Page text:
Lord, as surely as Thou are not wroth with me,grant me a well of tears,whereby I may receive Thy Precious Bodywith all manner of tears of devotion to Thy worshipand to the increase of my merit;for Thou art my joy, Lord,my bliss, my comfort and all the treasure I have in the world;for other worldly joys covet I not, but only Thee.And therefore my dearworthy Lord and my God,forsake me not.
Friday, 27 August 2010
The Book of Margery Kempe
What do seminarians do on their summer holidays?
Well now, that would be telling. But I will break up our complete lack of summer-time blog articles, with a little indulgence into one of my passions.
This seminarian went to a second-hand bookshop in the great East Anglian city of Cambridge, and found a little 1936 print of a very much older book indeed.
I spent a portion of my time at university translating mediaeval documents, such as wills and deeds (not for fun...it was a course module!). One place-name I came across was Lynn episcopi. This caused me a few moments of angst until I realised that, of course, it referred to King's Lynn, called, before the Reformation, Bishop's Lynn.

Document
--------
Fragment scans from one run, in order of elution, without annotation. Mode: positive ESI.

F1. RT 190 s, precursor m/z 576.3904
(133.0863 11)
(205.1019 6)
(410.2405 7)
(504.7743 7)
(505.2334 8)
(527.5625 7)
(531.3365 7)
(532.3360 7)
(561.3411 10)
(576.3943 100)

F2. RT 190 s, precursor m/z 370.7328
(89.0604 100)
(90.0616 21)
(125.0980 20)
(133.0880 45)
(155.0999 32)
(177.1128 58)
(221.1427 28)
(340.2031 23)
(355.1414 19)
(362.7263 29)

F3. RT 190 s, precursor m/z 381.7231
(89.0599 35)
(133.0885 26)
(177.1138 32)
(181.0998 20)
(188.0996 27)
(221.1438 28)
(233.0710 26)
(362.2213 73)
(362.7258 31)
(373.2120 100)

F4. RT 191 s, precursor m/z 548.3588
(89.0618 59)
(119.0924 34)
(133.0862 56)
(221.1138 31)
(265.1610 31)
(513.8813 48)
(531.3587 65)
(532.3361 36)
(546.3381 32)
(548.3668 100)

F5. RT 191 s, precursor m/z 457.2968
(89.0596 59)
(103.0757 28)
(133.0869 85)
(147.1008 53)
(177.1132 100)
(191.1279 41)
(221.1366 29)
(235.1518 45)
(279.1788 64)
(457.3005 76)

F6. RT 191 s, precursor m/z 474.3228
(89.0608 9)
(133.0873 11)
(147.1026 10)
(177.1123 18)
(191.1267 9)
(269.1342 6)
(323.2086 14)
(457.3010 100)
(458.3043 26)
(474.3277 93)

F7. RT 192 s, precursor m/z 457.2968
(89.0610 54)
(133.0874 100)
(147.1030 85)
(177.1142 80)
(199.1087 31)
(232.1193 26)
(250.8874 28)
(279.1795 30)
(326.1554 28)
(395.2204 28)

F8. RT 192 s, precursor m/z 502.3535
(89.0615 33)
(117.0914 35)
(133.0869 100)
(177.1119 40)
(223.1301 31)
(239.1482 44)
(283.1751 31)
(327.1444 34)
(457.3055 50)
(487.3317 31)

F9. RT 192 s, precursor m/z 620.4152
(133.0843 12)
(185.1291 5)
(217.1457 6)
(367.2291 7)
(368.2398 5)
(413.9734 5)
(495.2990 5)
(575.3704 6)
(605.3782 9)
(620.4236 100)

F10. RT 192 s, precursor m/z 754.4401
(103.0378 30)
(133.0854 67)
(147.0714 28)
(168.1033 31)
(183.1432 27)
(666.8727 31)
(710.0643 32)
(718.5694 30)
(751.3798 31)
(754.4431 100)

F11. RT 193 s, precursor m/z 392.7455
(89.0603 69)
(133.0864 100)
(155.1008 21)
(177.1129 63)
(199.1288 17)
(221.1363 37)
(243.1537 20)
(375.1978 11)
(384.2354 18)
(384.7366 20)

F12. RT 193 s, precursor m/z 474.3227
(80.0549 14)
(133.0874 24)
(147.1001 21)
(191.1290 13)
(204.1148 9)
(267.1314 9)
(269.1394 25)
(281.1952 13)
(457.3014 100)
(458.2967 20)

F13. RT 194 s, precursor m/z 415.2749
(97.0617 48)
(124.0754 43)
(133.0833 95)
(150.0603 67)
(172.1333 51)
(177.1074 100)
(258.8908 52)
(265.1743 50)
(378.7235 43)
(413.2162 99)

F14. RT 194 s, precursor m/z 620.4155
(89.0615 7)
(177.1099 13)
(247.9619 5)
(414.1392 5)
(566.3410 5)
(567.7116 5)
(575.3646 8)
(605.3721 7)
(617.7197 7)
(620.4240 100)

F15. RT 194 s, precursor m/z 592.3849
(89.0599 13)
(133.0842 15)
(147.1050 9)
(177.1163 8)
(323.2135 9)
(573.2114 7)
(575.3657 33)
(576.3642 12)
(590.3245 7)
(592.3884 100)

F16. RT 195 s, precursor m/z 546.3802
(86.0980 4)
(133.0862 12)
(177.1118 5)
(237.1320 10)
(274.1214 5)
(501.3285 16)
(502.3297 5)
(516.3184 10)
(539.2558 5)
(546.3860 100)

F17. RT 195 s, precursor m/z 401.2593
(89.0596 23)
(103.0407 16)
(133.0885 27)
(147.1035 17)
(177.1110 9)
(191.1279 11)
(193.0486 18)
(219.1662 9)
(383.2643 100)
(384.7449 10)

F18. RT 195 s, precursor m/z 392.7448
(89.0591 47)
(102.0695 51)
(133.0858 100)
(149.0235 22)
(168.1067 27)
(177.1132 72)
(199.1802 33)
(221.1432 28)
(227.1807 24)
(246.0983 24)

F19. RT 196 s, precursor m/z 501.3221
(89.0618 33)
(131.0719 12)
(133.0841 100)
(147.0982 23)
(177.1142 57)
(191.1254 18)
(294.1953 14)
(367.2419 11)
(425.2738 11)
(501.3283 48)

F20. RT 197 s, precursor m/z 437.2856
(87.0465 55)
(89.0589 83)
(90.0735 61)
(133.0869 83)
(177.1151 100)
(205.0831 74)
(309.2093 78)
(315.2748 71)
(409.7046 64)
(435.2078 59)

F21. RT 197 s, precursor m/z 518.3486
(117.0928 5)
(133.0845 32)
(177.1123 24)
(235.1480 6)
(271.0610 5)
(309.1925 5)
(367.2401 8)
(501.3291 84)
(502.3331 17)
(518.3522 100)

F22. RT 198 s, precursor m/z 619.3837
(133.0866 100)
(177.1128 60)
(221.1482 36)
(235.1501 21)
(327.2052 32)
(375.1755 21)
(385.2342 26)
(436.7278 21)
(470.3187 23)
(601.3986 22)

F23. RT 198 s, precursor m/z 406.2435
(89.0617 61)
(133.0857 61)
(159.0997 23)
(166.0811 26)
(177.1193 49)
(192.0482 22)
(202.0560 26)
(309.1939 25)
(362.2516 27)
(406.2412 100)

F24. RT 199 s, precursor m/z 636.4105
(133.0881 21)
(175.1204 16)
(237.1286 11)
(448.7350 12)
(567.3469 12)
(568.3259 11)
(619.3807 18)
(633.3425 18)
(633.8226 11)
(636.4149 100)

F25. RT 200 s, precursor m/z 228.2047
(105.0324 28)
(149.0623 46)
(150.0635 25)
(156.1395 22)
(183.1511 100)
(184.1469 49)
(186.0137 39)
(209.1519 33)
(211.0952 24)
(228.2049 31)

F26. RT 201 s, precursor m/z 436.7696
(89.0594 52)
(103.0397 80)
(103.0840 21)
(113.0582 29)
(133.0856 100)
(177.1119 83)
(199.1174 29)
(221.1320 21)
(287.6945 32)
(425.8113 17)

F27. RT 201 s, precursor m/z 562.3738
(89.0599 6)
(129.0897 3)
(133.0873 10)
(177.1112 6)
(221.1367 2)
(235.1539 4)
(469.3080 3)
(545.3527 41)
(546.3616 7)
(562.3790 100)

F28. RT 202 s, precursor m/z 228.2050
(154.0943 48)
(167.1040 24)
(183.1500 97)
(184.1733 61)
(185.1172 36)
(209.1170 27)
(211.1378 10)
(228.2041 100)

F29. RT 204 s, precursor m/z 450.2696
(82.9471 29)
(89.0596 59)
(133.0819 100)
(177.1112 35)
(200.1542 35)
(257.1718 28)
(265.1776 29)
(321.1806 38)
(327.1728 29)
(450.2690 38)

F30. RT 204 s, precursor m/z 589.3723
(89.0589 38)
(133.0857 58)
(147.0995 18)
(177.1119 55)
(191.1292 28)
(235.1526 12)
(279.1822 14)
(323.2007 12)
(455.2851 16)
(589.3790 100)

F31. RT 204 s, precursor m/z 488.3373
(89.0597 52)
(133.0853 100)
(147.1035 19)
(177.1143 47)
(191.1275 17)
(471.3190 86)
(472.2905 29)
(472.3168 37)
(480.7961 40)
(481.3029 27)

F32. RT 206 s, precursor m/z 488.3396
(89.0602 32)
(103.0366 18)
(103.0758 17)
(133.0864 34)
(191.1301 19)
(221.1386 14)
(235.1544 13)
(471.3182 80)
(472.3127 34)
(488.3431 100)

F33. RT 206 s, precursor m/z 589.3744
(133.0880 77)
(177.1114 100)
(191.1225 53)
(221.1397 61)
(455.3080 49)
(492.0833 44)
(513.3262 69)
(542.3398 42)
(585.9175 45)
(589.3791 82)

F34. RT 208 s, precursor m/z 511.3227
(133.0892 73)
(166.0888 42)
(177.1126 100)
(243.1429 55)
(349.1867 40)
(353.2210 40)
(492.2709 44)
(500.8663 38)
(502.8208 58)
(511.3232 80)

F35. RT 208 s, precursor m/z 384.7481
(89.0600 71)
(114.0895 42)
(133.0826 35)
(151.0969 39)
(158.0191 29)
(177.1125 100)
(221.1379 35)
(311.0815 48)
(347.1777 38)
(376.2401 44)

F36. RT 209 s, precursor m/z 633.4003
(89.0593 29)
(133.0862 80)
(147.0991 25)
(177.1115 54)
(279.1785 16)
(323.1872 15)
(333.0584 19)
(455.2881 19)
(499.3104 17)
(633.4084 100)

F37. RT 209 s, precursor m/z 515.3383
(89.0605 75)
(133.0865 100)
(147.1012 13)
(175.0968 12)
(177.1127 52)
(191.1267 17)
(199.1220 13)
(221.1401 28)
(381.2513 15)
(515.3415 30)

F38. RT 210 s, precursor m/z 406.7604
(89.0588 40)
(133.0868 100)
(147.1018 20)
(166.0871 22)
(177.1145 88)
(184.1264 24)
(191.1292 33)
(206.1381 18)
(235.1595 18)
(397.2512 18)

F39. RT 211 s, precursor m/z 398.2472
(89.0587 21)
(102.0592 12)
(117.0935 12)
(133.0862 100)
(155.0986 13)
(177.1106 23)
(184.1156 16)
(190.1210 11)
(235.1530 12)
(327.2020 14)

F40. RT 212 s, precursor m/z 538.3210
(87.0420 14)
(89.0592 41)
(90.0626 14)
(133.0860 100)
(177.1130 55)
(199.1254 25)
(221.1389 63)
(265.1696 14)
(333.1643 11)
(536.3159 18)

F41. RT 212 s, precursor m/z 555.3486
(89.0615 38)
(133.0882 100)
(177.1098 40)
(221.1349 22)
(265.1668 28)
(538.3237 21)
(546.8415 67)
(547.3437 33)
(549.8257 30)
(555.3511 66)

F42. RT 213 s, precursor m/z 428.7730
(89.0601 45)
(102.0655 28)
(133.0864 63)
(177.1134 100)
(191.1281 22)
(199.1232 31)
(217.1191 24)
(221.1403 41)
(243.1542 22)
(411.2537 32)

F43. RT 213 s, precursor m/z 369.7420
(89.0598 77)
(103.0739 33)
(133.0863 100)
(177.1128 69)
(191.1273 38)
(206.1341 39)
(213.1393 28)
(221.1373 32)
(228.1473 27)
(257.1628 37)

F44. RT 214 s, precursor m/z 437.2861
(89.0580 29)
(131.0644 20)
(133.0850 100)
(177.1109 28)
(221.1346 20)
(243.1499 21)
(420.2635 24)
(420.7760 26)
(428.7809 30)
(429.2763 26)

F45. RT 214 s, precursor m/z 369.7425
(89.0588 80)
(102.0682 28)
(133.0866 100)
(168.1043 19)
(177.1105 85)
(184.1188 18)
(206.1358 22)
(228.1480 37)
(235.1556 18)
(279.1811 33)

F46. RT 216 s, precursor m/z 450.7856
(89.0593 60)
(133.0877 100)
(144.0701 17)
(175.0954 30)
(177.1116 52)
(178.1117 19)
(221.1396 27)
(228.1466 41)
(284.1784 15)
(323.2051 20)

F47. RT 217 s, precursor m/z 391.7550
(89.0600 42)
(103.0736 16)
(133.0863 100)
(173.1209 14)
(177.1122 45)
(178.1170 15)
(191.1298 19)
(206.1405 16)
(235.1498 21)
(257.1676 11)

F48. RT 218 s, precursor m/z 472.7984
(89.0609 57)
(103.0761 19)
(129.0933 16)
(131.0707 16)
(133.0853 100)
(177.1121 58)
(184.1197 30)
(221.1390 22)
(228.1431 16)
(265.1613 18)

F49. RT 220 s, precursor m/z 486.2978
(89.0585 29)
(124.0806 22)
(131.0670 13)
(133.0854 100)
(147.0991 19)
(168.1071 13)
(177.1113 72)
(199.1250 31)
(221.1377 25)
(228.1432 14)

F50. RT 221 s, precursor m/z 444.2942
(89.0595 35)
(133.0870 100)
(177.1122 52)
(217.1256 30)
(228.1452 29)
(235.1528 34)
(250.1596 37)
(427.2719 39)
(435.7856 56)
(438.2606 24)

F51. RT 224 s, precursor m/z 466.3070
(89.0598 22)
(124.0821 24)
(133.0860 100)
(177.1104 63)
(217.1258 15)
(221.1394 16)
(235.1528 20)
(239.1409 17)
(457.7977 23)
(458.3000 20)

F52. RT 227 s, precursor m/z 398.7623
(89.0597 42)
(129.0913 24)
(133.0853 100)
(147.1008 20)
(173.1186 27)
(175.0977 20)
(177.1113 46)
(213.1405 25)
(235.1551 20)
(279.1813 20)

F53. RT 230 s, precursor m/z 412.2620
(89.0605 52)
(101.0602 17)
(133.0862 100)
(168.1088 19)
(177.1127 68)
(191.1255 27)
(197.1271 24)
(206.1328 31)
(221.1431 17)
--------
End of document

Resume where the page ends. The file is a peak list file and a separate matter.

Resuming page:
Bishop's Lynn, a town of our diocese, was, 570 years ago, the home of a certain woman named Margery Kempe. A book of her life, unimaginatively yet charmingly entitled, was that which I discovered in my county-town last week.
I have never before read The Book of Margery Kempe, though I have seen novel snippets found in the various tomes of Professor Duffy, and the like. The book is a cross between the life of a saint, and a 15th century episode of Eastenders.
Written down by a priest, she tells the stories of her life: arguments with her husband, her lustful temptations at evensong, her conversion to holiness, her pilgrimages, her meetings with bishops, friars, vicars and anchoresses, such as Julian of Norwich, who, regular followers will remember, was the subject of Oscott's Lenten reading this year.
It also recounts the course of her spiritual life, which, though mediaeval, is still, for me at least, inspiring and thought-provoking, worthy to be read in our own time. She reminisces of one occasion of her attending Mass and receiving Holy Communion (which she did regularly, so rare in her times, she had to seek permission from the Archbishop of Canterbury). I'd like to share with you her personal prayer for these occasions, which she shared for time immemorial: